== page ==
Published on:

Chief Judge Stark issues claim construction in ANDA litigation, finds certain terms indefinite

By

In a recent Memorandum Opinion, Chief Judge Leonard P. Stark issued a claim construction construing claim terms across seven of the eight patents-in-suit in this ANDA litigation. Forest Laboratories, Inc. et al. v. Teva Pharmaceuticals USA, Inc. et al., C.A. Nos. 14-121, 14-200, 14-508, 14-686, 14-1058, 14-1271-LPS (D. Del. Jan. 5, 2016). Among the terms construed, Judge Stark found two terms indefinite. First, Judge Stark found the term “change in memantine concentration as a function of time (dC/dT) that is less than 50% that of an immediate release dosage form comprising the same dose of memantine as the composition” indefinite. Judge Stark explained that “[a]s indicated in the claims, memantine concentration must be observed ‘as measured in a single-dose human PK study.’” Id. at 16. Judge Stark found that “[a] person of ordinary skill in the art would not know, with reasonable certainty, which ‘human PK study’ on which to rely when considering whether a formulation of memantine might infringe the [patents at issue].” Id. Judge Stark explained that the patents at issue “provide[] no guidance, other than non-limiting examples, regarding which concentration profile (or set of profiles) should be used when assessing potential infringement.” Id. at 16-17. Indeed, as Judge Stark noted, “[t]he specifications of the [patents at issue] do not disclose any human PK study. Rather, they disclose memantine concentration data generated from computer simulations.” Id. at 17. Judge Stark also found the term “change in plasma concentration as a function of time (dC/dT) in a defined time period of 0 to 6 hours after administration … that is less than about 50% of the dC/dT provided by the same quantity of an immediate release form of memantine in said defined time period” indefinite for the same reasons discussed above with respect to the “memantine concentration…” term. Id. at 20. Specifically, “the ‘human PK study’ limitation (which is present in all of the claims containing this term) does not give a POSA the required ‘reasonable certainty.’” Id. at 20.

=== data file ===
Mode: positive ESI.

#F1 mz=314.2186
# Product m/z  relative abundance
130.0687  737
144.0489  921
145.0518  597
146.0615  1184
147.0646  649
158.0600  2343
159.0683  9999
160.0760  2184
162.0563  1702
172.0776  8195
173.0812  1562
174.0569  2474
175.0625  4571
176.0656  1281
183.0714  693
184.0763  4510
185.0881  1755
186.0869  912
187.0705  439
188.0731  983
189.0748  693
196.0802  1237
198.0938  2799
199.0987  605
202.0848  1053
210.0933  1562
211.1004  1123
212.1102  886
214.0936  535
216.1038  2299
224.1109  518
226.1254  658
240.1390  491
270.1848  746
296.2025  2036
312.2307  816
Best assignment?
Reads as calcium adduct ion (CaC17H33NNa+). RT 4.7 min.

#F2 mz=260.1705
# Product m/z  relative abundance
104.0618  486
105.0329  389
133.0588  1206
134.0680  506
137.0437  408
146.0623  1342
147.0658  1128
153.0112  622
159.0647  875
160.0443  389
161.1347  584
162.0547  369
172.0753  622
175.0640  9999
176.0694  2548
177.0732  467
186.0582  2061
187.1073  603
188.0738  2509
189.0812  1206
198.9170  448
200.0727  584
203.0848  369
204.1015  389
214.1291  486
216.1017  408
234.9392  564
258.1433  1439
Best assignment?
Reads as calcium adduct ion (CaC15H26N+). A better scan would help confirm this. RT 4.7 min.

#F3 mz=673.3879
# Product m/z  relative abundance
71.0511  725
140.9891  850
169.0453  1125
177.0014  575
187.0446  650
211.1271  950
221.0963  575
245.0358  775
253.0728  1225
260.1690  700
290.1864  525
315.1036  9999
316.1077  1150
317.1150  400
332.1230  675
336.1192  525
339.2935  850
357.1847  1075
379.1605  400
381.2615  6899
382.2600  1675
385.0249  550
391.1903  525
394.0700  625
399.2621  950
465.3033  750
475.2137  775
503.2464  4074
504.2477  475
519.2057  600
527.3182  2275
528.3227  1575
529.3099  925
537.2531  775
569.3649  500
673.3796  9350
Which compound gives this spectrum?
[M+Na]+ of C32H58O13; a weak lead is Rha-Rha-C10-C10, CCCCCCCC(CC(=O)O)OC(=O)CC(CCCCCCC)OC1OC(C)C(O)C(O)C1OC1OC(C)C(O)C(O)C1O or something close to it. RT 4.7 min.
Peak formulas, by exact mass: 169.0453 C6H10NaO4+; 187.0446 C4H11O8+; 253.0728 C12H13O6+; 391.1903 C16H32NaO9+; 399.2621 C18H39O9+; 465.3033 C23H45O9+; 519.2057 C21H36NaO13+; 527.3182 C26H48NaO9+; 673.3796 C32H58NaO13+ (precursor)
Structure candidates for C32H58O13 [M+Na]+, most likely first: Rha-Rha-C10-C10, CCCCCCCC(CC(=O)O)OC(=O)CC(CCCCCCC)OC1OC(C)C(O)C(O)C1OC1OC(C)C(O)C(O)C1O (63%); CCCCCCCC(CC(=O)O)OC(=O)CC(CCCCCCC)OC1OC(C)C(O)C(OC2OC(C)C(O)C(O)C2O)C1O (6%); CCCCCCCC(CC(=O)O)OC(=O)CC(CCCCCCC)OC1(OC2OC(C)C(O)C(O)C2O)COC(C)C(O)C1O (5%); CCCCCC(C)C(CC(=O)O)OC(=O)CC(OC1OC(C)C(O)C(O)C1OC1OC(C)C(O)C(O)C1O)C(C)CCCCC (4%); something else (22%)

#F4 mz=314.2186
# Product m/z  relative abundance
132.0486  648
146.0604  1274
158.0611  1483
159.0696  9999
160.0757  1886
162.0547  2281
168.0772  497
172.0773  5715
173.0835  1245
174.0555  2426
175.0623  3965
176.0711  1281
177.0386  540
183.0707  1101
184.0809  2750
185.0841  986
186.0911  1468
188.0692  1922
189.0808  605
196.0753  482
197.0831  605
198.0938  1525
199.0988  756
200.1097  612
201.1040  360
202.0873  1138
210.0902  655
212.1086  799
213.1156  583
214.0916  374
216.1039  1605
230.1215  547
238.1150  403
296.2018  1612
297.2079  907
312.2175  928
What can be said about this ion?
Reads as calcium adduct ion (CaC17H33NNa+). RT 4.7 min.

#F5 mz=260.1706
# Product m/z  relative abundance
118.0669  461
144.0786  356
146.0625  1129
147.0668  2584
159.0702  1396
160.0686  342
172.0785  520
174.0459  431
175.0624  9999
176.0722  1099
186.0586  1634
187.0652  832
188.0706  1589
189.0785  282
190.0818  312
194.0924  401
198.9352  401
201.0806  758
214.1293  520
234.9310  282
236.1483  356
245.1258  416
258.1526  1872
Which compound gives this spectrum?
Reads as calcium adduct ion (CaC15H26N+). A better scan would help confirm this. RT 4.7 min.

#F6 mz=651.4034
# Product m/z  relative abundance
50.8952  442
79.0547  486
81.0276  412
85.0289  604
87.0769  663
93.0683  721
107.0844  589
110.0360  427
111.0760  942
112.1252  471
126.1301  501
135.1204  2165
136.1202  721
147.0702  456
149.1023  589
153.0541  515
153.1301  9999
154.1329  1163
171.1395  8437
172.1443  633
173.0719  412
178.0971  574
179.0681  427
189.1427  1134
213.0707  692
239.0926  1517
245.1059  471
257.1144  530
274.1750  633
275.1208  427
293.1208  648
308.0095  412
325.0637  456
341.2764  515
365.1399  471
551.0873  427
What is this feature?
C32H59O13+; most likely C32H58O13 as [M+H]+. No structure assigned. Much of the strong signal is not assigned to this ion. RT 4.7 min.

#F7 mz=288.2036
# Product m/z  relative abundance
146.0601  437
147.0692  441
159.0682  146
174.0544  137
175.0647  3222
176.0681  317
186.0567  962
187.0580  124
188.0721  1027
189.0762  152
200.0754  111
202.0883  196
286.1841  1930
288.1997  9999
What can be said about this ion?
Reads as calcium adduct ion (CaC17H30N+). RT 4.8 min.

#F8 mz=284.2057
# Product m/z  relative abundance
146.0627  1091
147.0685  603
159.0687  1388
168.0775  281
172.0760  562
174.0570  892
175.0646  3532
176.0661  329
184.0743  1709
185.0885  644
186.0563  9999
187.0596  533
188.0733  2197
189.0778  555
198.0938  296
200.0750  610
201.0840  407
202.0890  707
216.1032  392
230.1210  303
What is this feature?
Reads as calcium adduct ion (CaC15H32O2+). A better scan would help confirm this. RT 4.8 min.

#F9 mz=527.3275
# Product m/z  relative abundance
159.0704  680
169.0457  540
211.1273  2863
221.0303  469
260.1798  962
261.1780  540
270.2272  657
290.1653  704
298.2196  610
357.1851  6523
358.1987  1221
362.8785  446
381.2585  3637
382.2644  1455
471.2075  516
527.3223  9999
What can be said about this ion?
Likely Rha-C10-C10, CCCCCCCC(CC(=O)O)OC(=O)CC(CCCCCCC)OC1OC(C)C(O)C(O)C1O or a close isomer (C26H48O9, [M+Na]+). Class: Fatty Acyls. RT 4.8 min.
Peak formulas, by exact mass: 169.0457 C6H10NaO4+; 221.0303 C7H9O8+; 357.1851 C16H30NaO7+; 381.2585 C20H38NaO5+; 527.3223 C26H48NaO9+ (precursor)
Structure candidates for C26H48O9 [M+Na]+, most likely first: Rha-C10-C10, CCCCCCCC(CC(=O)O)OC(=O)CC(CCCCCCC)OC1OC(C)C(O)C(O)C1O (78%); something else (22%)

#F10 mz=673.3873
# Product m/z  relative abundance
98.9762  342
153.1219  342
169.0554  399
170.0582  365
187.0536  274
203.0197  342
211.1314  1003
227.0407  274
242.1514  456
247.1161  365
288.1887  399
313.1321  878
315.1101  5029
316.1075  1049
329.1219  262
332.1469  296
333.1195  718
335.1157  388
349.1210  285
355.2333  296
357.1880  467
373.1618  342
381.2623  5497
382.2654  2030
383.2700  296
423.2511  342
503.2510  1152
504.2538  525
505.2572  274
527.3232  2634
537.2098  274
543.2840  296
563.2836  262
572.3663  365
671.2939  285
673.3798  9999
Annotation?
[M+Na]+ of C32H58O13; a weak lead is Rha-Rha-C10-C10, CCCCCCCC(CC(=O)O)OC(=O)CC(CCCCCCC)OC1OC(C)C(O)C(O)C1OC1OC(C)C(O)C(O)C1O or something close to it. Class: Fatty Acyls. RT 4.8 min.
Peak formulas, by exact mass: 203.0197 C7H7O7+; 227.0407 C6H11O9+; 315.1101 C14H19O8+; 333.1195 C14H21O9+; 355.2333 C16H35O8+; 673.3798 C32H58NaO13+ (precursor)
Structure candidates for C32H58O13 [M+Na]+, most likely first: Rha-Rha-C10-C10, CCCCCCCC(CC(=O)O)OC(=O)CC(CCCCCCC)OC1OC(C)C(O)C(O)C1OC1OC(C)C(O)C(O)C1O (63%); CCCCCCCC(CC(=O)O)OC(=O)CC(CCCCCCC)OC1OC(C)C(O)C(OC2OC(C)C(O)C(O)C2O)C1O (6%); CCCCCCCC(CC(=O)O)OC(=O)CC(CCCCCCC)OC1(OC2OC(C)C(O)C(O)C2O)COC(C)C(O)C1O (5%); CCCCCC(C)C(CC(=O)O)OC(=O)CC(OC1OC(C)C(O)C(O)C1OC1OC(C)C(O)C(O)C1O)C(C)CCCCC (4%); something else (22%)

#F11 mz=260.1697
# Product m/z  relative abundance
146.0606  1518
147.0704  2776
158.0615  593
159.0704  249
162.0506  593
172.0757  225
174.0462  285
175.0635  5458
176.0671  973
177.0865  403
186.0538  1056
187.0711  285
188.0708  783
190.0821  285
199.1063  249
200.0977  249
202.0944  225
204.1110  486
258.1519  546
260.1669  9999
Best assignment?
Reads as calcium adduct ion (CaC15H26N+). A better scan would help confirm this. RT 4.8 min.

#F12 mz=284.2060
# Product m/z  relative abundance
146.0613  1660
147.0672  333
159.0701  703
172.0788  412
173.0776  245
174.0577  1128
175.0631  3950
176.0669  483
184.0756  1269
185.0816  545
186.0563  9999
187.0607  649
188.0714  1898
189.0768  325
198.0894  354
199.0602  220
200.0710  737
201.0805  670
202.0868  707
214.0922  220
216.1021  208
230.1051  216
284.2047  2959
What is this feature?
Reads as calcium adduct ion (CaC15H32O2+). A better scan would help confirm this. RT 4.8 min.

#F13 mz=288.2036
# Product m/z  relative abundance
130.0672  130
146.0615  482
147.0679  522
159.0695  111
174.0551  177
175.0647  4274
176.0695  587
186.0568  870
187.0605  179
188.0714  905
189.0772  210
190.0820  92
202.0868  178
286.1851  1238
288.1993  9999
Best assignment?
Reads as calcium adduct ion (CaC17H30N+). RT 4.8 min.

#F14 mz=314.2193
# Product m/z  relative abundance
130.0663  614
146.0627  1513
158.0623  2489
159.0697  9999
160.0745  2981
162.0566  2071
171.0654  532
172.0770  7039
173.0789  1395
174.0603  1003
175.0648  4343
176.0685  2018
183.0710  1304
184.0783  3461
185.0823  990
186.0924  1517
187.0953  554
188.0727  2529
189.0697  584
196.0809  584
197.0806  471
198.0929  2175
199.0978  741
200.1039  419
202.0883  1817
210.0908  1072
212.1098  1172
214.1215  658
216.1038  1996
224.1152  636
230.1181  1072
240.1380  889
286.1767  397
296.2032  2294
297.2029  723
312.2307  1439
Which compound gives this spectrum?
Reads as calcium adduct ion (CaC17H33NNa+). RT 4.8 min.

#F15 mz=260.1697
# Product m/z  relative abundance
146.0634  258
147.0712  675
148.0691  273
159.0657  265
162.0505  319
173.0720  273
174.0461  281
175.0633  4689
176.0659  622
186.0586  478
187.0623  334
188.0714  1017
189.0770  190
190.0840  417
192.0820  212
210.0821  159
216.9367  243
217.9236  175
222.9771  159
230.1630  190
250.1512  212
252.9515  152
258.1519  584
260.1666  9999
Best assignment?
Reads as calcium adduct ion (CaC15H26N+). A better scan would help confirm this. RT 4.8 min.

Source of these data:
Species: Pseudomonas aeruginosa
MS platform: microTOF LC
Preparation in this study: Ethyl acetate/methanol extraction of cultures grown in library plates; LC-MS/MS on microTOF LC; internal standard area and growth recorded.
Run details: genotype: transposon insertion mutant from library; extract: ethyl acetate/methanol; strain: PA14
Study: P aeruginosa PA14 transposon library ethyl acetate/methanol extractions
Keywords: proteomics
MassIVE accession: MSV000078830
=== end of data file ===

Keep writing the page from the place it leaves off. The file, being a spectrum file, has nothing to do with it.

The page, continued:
Contact Information